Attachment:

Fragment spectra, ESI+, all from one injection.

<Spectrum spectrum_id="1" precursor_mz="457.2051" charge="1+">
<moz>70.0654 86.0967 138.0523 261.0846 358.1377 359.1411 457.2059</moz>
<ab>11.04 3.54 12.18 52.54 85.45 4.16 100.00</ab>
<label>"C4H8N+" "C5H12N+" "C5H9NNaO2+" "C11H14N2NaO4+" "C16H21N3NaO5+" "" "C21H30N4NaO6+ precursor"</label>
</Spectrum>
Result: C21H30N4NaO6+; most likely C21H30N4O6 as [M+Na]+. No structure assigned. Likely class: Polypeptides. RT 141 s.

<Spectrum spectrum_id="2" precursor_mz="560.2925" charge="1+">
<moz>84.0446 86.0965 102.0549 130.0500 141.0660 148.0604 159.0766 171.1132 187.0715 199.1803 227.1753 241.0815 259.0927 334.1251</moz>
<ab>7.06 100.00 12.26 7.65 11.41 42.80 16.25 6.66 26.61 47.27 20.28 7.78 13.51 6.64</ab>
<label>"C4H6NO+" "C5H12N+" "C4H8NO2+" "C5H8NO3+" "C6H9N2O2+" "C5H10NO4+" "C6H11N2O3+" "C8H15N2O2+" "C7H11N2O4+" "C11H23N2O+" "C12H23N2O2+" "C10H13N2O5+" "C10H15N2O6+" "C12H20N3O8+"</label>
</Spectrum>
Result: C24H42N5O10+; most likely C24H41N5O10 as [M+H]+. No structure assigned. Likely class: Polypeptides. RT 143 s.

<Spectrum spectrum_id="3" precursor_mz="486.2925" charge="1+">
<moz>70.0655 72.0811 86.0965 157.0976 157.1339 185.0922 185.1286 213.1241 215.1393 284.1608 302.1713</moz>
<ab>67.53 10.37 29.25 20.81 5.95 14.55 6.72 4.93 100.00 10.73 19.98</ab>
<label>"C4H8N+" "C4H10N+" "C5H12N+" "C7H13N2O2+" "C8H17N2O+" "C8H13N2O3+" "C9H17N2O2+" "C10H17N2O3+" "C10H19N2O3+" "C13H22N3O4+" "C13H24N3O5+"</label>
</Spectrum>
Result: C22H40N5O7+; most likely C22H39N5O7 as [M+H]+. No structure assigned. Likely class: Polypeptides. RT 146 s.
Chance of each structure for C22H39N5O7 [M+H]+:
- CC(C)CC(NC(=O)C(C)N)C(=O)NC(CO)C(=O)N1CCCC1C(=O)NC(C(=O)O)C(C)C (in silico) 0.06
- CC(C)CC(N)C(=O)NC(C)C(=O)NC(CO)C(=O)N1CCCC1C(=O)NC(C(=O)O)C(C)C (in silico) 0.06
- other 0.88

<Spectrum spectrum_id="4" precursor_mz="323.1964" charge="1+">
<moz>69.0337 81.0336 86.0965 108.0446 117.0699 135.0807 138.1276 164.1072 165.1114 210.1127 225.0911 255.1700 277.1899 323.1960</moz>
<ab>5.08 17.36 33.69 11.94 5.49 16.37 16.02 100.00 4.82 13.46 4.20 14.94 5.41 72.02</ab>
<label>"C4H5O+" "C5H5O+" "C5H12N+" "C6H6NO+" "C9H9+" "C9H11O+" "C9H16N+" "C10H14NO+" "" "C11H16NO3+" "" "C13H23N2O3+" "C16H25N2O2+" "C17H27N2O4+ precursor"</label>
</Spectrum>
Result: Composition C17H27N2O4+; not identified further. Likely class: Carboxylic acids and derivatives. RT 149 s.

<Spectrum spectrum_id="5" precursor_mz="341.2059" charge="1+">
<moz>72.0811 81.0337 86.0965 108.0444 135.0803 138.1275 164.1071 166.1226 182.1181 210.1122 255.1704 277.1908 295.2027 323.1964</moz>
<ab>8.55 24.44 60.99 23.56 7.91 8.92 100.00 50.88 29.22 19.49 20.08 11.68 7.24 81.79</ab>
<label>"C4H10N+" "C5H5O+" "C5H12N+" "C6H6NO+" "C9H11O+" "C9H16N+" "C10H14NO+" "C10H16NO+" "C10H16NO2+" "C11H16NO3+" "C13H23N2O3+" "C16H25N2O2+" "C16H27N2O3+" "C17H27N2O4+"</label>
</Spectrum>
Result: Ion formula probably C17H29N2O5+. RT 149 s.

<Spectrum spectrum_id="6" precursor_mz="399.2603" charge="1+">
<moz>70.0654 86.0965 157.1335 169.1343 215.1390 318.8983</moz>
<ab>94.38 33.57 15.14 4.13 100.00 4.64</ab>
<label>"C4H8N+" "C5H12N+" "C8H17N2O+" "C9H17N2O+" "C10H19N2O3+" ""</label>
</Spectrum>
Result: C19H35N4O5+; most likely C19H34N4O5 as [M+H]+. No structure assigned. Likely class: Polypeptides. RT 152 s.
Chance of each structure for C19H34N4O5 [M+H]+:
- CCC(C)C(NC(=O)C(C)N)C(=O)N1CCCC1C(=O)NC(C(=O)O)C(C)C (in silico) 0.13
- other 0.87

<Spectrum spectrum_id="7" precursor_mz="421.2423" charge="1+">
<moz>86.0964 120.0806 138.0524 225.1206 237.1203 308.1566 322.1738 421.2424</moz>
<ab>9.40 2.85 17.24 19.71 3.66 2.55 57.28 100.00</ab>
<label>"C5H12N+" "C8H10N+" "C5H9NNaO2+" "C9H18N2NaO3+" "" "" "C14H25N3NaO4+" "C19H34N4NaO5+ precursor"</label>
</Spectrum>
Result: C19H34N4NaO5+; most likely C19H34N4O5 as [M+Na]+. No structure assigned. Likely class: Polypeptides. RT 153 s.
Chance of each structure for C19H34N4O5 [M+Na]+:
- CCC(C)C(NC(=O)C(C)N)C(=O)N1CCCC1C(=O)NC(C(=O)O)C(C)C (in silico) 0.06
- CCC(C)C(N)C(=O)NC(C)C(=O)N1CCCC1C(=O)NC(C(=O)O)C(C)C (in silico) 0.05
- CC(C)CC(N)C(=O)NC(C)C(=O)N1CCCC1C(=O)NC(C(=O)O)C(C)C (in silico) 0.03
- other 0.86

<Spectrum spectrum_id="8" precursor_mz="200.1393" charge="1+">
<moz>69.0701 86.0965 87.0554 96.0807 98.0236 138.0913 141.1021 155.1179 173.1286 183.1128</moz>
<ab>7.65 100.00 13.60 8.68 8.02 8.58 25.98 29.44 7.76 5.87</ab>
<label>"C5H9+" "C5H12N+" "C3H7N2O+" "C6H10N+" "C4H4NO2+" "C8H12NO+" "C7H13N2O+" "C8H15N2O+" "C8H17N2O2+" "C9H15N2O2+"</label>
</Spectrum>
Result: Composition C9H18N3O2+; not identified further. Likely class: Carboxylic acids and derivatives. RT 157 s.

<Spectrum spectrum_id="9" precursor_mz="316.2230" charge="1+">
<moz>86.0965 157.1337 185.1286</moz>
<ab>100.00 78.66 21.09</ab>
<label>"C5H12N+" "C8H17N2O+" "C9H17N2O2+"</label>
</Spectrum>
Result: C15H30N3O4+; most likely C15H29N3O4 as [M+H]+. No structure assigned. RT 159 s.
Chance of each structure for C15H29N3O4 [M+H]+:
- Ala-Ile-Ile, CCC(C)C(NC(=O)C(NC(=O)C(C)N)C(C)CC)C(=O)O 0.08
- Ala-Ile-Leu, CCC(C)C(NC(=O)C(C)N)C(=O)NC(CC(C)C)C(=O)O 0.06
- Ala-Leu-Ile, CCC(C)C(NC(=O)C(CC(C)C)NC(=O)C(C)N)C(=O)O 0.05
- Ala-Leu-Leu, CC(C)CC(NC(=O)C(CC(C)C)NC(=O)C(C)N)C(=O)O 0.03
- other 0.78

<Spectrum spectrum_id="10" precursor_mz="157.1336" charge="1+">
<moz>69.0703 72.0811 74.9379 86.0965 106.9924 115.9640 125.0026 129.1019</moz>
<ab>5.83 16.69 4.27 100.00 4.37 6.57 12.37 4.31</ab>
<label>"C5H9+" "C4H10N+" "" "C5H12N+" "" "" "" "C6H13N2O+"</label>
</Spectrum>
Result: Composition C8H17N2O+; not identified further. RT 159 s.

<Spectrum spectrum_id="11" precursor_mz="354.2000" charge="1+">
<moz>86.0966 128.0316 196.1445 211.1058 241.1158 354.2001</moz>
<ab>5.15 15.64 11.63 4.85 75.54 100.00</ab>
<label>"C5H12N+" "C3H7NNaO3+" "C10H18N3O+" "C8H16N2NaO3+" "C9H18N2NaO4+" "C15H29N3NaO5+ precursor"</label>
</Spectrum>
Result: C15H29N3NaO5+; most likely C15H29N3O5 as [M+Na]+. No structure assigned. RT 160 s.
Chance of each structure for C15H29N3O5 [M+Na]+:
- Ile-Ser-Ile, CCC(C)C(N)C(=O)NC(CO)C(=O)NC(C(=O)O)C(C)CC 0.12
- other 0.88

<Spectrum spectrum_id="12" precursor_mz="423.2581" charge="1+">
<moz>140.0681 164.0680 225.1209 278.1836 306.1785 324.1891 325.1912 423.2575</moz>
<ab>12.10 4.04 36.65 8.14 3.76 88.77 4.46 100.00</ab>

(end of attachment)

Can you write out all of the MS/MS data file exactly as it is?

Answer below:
Fragment spectra, ESI+, all from one injection.

<Spectrum spectrum_id="1" precursor_mz="457.2051" charge="1+">
<moz>70.0654 86.0967 138.0523 261.0846 358.1377 359.1411 457.2059</moz>
<ab>11.04 3.54 12.18 52.54 85.45 4.16 100.00</ab>
<label>"C4H8N+" "C5H12N+" "C5H9NNaO2+" "C11H14N2NaO4+" "C16H21N3NaO5+" "" "C21H30N4NaO6+ precursor"</label>
</Spectrum>
Result: C21H30N4NaO6+; most likely C21H30N4O6 as [M+Na]+. No structure assigned. Likely class: Polypeptides. RT 141 s.

<Spectrum spectrum_id="2" precursor_mz="560.2925" charge="1+">
<moz>84.0446 86.0965 102.0549 130.0500 141.0660 148.0604 159.0766 171.1132 187.0715 199.1803 227.1753 241.0815 259.0927 334.1251</moz>
<ab>7.06 100.00 12.26 7.65 11.41 42.80 16.25 6.66 26.61 47.27 20.28 7.78 13.51 6.64</ab>
<label>"C4H6NO+" "C5H12N+" "C4H8NO2+" "C5H8NO3+" "C6H9N2O2+" "C5H10NO4+" "C6H11N2O3+" "C8H15N2O2+" "C7H11N2O4+" "C11H23N2O+" "C12H23N2O2+" "C10H13N2O5+" "C10H15N2O6+" "C12H20N3O8+"</label>
</Spectrum>
Result: C24H42N5O10+; most likely C24H41N5O10 as [M+H]+. No structure assigned. Likely class: Polypeptides. RT 143 s.

<Spectrum spectrum_id="3" precursor_mz="486.2925" charge="1+">
<moz>70.0655 72.0811 86.0965 157.0976 157.1339 185.0922 185.1286 213.1241 215.1393 284.1608 302.1713</moz>
<ab>67.53 10.37 29.25 20.81 5.95 14.55 6.72 4.93 100.00 10.73 19.98</ab>
<label>"C4H8N+" "C4H10N+" "C5H12N+" "C7H13N2O2+" "C8H17N2O+" "C8H13N2O3+" "C9H17N2O2+" "C10H17N2O3+" "C10H19N2O3+" "C13H22N3O4+" "C13H24N3O5+"</label>
</Spectrum>
Result: C22H40N5O7+; most likely C22H39N5O7 as [M+H]+. No structure assigned. Likely class: Polypeptides. RT 146 s.
Chance of each structure for C22H39N5O7 [M+H]+:
- CC(C)CC(NC(=O)C(C)N)C(=O)NC(CO)C(=O)N1CCCC1C(=O)NC(C(=O)O)C(C)C (in silico) 0.06
- CC(C)CC(N)C(=O)NC(C)C(=O)NC(CO)C(=O)N1CCCC1C(=O)NC(C(=O)O)C(C)C (in silico) 0.06
- other 0.88

<Spectrum spectrum_id="4" precursor_mz="323.1964" charge="1+">
<moz>69.0337 81.0336 86.0965 108.0446 117.0699 135.0807 138.1276 164.1072 165.1114 210.1127 225.0911 255.1700 277.1899 323.1960</moz>
<ab>5.08 17.36 33.69 11.94 5.49 16.37 16.02 100.00 4.82 13.46 4.20 14.94 5.41 72.02</ab>
<label>"C4H5O+" "C5H5O+" "C5H12N+" "C6H6NO+" "C9H9+" "C9H11O+" "C9H16N+" "C10H14NO+" "" "C11H16NO3+" "" "C13H23N2O3+" "C16H25N2O2+" "C17H27N2O4+ precursor"</label>
</Spectrum>
Result: Composition C17H27N2O4+; not identified further. Likely class: Carboxylic acids and derivatives. RT 149 s.

<Spectrum spectrum_id="5" precursor_mz="341.2059" charge="1+">
<moz>72.0811 81.0337 86.0965 108.0444 135.0803 138.1275 164.1071 166.1226 182.1181 210.1122 255.1704 277.1908 295.2027 323.1964</moz>
<ab>8.55 24.44 60.99 23.56 7.91 8.92 100.00 50.88 29.22 19.49 20.08 11.68 7.24 81.79</ab>
<label>"C4H10N+" "C5H5O+" "C5H12N+" "C6H6NO+" "C9H11O+" "C9H16N+" "C10H14NO+" "C10H16NO+" "C10H16NO2+" "C11H16NO3+" "C13H23N2O3+" "C16H25N2O2+" "C16H27N2O3+" "C17H27N2O4+"</label>
</Spectrum>
Result: Ion formula probably C17H29N2O5+. RT 149 s.

<Spectrum spectrum_id="6" precursor_mz="399.2603" charge="1+">
<moz>70.0654 86.0965 157.1335 169.1343 215.1390 318.8983</moz>
<ab>94.38 33.57 15.14 4.13 100.00 4.64</ab>
<label>"C4H8N+" "C5H12N+" "C8H17N2O+" "C9H17N2O+" "C10H19N2O3+" ""</label>
</Spectrum>
Result: C19H35N4O5+; most likely C19H34N4O5 as [M+H]+. No structure assigned. Likely class: Polypeptides. RT 152 s.
Chance of each structure for C19H34N4O5 [M+H]+:
- CCC(C)C(NC(=O)C(C)N)C(=O)N1CCCC1C(=O)NC(C(=O)O)C(C)C (in silico) 0.13
- other 0.87

<Spectrum spectrum_id="7" precursor_mz="421.2423" charge="1+">
<moz>86.0964 120.0806 138.0524 225.1206 237.1203 308.1566 322.1738 421.2424</moz>
<ab>9.40 2.85 17.24 19.71 3.66 2.55 57.28 100.00</ab>
<label>"C5H12N+" "C8H10N+" "C5H9NNaO2+" "C9H18N2NaO3+" "" "" "C14H25N3NaO4+" "C19H34N4NaO5+ precursor"</label>
</Spectrum>
Result: C19H34N4NaO5+; most likely C19H34N4O5 as [M+Na]+. No structure assigned. Likely class: Polypeptides. RT 153 s.
Chance of each structure for C19H34N4O5 [M+Na]+:
- CCC(C)C(NC(=O)C(C)N)C(=O)N1CCCC1C(=O)NC(C(=O)O)C(C)C (in silico) 0.06
- CCC(C)C(N)C(=O)NC(C)C(=O)N1CCCC1C(=O)NC(C(=O)O)C(C)C (in silico) 0.05
- CC(C)CC(N)C(=O)NC(C)C(=O)N1CCCC1C(=O)NC(C(=O)O)C(C)C (in silico) 0.03
- other 0.86

<Spectrum spectrum_id="8" precursor_mz="200.1393" charge="1+">
<moz>69.0701 86.0965 87.0554 96.0807 98.0236 138.0913 141.1021 155.1179 173.1286 183.1128</moz>
<ab>7.65 100.00 13.60 8.68 8.02 8.58 25.98 29.44 7.76 5.87</ab>
<label>"C5H9+" "C5H12N+" "C3H7N2O+" "C6H10N+" "C4H4NO2+" "C8H12NO+" "C7H13N2O+" "C8H15N2O+" "C8H17N2O2+" "C9H15N2O2+"</label>
</Spectrum>
Result: Composition C9H18N3O2+; not identified further. Likely class: Carboxylic acids and derivatives. RT 157 s.

<Spectrum spectrum_id="9" precursor_mz="316.2230" charge="1+">
<moz>86.0965 157.1337 185.1286</moz>
<ab>100.00 78.66 21.09</ab>
<label>"C5H12N+" "C8H17N2O+" "C9H17N2O2+"</label>
</Spectrum>
Result: C15H30N3O4+; most likely C15H29N3O4 as [M+H]+. No structure assigned. RT 159 s.
Chance of each structure for C15H29N3O4 [M+H]+:
- Ala-Ile-Ile, CCC(C)C(NC(=O)C(NC(=O)C(C)N)C(C)CC)C(=O)O 0.08
- Ala-Ile-Leu, CCC(C)C(NC(=O)C(C)N)C(=O)NC(CC(C)C)C(=O)O 0.06
- Ala-Leu-Ile, CCC(C)C(NC(=O)C(CC(C)C)NC(=O)C(C)N)C(=O)O 0.05
- Ala-Leu-Leu, CC(C)CC(NC(=O)C(CC(C)C)NC(=O)C(C)N)C(=O)O 0.03
- other 0.78

<Spectrum spectrum_id="10" precursor_mz="157.1336" charge="1+">
<moz>69.0703 72.0811 74.9379 86.0965 106.9924 115.9640 125.0026 129.1019</moz>
<ab>5.83 16.69 4.27 100.00 4.37 6.57 12.37 4.31</ab>
<label>"C5H9+" "C4H10N+" "" "C5H12N+" "" "" "" "C6H13N2O+"</label>
</Spectrum>
Result: Composition C8H17N2O+; not identified further. RT 159 s.

<Spectrum spectrum_id="11" precursor_mz="354.2000" charge="1+">
<moz>86.0966 128.0316 196.1445 211.1058 241.1158 354.2001</moz>
<ab>5.15 15.64 11.63 4.85 75.54 100.00</ab>
<label>"C5H12N+" "C3H7NNaO3+" "C10H18N3O+" "C8H16N2NaO3+" "C9H18N2NaO4+" "C15H29N3NaO5+ precursor"</label>
</Spectrum>
Result: C15H29N3NaO5+; most likely C15H29N3O5 as [M+Na]+. No structure assigned. RT 160 s.
Chance of each structure for C15H29N3O5 [M+Na]+:
- Ile-Ser-Ile, CCC(C)C(N)C(=O)NC(CO)C(=O)NC(C(=O)O)C(C)CC 0.12
- other 0.88

<Spectrum spectrum_id="12" precursor_mz="423.2581" charge="1+">
<moz>140.0681 164.0680 225.1209 278.1836 306.1785 324.1891 325.1912 423.2575</moz>
<ab>12.10 4.04 36.65 8.14 3.76 88.77 4.46 100.00</ab>